London Ambulance Service is returning to normal after some staff took strike action today between 7am and 11am.
During the strike paramedics, doctors and nurses worked on our ambulances, and also from the emergency control room where they carried out enhanced clinical assessments of patients.
People in a life threatening situation received an emergency ambulance response but others were provided with alternative treatment pathways or were asked to make their own way to hospital.
Director of Operations, Jason Killens, said: “Our plans worked well and we would like to thank all our staff who came to work and those who responded to patients in a critical situation from the picket line.
“We would also like to thank the police, the military and health professionals from other parts of the NHS who supported us.”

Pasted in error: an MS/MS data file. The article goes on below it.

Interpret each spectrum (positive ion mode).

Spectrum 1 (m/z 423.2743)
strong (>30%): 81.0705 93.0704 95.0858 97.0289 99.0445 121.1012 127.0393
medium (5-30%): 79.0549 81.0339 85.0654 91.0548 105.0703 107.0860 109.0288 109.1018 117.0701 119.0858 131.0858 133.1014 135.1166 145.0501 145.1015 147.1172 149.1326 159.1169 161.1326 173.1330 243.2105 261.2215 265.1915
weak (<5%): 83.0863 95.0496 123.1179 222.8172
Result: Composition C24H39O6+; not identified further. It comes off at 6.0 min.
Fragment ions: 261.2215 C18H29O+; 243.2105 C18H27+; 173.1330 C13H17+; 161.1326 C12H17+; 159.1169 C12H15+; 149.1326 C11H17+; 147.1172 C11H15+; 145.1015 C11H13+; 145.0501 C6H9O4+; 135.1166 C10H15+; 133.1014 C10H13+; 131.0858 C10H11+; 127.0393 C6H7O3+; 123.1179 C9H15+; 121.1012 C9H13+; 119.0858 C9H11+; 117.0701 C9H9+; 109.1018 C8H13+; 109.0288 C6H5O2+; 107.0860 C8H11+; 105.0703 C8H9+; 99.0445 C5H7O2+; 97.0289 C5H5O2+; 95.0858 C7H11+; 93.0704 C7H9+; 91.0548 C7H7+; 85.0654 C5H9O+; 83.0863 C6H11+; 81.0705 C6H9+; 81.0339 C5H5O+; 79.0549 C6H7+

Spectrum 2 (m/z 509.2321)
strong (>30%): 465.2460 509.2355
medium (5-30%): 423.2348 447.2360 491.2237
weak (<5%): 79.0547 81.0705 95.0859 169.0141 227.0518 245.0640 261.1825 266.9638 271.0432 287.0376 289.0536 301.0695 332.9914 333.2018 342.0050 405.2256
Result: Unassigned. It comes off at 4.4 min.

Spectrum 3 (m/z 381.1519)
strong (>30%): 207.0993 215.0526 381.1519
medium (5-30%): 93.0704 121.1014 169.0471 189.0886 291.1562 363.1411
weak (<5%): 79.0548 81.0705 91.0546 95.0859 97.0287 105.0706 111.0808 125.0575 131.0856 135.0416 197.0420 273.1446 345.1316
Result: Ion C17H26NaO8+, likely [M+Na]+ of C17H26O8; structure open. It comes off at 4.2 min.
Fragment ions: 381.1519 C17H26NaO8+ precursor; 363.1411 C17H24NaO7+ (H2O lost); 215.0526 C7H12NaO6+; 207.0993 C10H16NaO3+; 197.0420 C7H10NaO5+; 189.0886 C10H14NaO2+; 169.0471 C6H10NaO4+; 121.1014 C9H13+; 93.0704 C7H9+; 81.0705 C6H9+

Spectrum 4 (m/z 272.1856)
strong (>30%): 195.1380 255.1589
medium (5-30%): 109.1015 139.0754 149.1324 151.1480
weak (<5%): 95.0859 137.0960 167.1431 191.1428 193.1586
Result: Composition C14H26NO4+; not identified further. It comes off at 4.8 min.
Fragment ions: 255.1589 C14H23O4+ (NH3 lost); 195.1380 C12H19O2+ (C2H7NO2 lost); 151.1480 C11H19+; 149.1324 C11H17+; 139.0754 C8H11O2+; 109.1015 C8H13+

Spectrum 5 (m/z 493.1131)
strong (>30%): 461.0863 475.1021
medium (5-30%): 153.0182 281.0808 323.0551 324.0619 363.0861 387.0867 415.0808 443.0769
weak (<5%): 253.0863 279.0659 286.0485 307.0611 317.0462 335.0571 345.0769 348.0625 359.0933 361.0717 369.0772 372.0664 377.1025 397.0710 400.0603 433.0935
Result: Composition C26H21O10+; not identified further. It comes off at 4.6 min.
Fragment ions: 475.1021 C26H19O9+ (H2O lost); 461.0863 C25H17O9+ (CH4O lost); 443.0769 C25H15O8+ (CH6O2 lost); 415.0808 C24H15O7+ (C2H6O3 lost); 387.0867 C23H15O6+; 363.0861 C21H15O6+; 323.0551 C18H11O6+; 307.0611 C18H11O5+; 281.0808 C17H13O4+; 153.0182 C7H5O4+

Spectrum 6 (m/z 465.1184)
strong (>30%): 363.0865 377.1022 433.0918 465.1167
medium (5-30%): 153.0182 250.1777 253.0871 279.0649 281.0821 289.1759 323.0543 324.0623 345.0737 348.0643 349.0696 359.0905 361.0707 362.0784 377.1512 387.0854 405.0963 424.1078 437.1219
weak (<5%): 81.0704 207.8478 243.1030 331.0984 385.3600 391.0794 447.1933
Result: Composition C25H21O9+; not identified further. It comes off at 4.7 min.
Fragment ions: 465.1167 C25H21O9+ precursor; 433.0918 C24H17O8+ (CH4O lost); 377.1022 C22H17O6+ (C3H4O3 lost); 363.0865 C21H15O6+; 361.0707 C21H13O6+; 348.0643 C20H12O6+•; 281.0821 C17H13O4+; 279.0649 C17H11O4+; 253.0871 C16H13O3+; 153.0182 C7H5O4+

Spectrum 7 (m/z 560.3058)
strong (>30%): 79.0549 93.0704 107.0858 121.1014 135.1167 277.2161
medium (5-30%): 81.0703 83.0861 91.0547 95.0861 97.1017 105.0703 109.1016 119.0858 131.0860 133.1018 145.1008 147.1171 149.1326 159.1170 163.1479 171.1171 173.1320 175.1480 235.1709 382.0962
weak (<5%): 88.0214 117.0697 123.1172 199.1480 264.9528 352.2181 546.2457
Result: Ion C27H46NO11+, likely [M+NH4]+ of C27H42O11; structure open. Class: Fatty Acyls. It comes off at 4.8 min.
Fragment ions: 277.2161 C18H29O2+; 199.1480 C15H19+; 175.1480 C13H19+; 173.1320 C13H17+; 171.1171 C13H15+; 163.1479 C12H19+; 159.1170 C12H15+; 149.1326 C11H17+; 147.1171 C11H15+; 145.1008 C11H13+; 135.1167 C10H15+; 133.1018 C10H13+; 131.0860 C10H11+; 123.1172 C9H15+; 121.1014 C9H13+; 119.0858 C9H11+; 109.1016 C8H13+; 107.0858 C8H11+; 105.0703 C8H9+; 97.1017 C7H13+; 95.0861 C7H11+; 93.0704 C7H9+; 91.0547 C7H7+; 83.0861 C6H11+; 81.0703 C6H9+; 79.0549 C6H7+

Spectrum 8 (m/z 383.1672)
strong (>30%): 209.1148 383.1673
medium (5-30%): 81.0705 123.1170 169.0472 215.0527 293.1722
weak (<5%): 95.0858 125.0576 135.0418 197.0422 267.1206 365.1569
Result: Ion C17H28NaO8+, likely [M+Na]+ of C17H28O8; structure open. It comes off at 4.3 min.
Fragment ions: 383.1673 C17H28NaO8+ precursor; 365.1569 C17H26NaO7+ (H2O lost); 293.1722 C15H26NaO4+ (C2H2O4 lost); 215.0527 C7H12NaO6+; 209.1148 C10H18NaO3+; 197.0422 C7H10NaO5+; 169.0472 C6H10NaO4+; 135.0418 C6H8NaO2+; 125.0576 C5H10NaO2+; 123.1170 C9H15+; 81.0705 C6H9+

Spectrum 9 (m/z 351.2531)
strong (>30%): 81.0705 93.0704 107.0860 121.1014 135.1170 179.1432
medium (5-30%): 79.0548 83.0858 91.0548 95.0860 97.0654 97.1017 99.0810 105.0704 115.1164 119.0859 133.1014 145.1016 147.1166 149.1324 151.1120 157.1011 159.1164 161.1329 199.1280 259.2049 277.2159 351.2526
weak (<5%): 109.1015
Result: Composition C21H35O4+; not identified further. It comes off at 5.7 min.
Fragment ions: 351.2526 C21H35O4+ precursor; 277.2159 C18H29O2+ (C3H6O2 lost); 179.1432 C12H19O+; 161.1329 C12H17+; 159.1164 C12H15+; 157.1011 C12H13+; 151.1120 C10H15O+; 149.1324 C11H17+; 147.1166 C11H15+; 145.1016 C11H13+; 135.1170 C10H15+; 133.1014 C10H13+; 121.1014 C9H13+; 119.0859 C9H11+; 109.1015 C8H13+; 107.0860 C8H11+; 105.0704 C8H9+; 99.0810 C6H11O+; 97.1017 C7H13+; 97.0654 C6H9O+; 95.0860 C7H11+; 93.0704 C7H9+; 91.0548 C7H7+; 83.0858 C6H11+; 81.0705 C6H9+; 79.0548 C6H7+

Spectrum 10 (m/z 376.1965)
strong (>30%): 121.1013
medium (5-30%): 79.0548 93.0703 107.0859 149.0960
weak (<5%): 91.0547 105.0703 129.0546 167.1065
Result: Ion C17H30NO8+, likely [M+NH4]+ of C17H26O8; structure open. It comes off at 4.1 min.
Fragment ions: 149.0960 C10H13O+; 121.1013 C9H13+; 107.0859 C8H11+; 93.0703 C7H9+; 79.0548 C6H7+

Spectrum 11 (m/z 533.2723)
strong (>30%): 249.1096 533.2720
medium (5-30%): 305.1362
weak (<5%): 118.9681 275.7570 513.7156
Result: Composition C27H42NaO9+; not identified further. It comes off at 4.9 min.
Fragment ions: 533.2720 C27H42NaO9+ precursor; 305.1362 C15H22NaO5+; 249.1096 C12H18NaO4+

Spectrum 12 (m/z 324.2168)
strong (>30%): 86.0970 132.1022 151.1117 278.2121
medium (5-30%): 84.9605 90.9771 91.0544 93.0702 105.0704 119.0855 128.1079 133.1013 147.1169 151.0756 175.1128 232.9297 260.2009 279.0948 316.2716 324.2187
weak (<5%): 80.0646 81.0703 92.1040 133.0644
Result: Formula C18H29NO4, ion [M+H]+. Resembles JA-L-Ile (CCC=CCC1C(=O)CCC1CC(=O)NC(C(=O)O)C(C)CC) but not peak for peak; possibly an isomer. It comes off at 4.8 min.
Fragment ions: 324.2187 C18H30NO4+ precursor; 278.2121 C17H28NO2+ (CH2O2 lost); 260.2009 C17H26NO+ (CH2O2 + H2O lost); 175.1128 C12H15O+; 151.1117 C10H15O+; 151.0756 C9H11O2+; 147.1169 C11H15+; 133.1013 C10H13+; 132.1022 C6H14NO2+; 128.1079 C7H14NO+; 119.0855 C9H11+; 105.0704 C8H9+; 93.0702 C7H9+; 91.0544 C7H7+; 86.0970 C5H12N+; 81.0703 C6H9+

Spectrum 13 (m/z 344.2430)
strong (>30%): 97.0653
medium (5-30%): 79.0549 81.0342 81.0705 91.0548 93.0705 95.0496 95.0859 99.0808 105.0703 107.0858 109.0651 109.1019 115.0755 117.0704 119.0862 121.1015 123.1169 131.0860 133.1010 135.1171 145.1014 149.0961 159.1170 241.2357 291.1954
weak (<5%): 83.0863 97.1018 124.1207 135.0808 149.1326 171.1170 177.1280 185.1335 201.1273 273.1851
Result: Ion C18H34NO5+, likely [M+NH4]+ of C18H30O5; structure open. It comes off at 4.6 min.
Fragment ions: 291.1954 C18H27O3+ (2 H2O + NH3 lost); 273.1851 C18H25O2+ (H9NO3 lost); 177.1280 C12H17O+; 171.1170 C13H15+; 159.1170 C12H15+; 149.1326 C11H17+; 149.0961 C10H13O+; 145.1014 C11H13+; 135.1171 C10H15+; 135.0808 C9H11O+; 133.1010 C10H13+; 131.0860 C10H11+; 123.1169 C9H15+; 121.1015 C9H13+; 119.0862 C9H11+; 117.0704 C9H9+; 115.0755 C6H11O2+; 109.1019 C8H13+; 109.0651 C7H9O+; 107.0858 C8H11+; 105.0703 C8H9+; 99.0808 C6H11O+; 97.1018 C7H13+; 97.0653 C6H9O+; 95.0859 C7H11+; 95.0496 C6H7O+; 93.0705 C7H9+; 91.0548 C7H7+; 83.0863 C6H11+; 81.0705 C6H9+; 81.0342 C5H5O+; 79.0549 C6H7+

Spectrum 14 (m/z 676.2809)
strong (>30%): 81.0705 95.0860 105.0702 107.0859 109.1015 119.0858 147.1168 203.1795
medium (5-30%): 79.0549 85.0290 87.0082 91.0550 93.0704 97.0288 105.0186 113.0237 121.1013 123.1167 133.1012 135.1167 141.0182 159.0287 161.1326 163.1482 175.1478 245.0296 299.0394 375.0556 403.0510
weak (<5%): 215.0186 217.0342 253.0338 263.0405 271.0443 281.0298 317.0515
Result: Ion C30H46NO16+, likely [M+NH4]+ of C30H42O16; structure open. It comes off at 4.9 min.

Eighty six per cent of control room staff worked during the strike action and 23 per cent of ambulance crews.
Jason said: “Our plans meant we were able to respond to all emergency calls and reach our most seriously ill and injured patients as quickly as possible. Clinical managers worked on the front line, we used more private ambulance crews and also had support from the police, military and the NHS.
There will also be further action ‘short of strike’ during the rest of the week until Friday (17 October). This is expected to include a reduction in the number of ambulance staff available to do overtime.
Jason said: “This is a national dispute over pay and is not specifically related to any issues in London.
“We recognise the right of our staff to take part in national industrial action over pay and we worked with the unions so that we could provide an emergency service for patients.
“We’d like to thank Londoners for their understanding and support. We continue to ask that people call NHS111 and only call 999 for an ambulance in a genuine emergency so we have ambulance crews free to respond to life-threatening emergencies.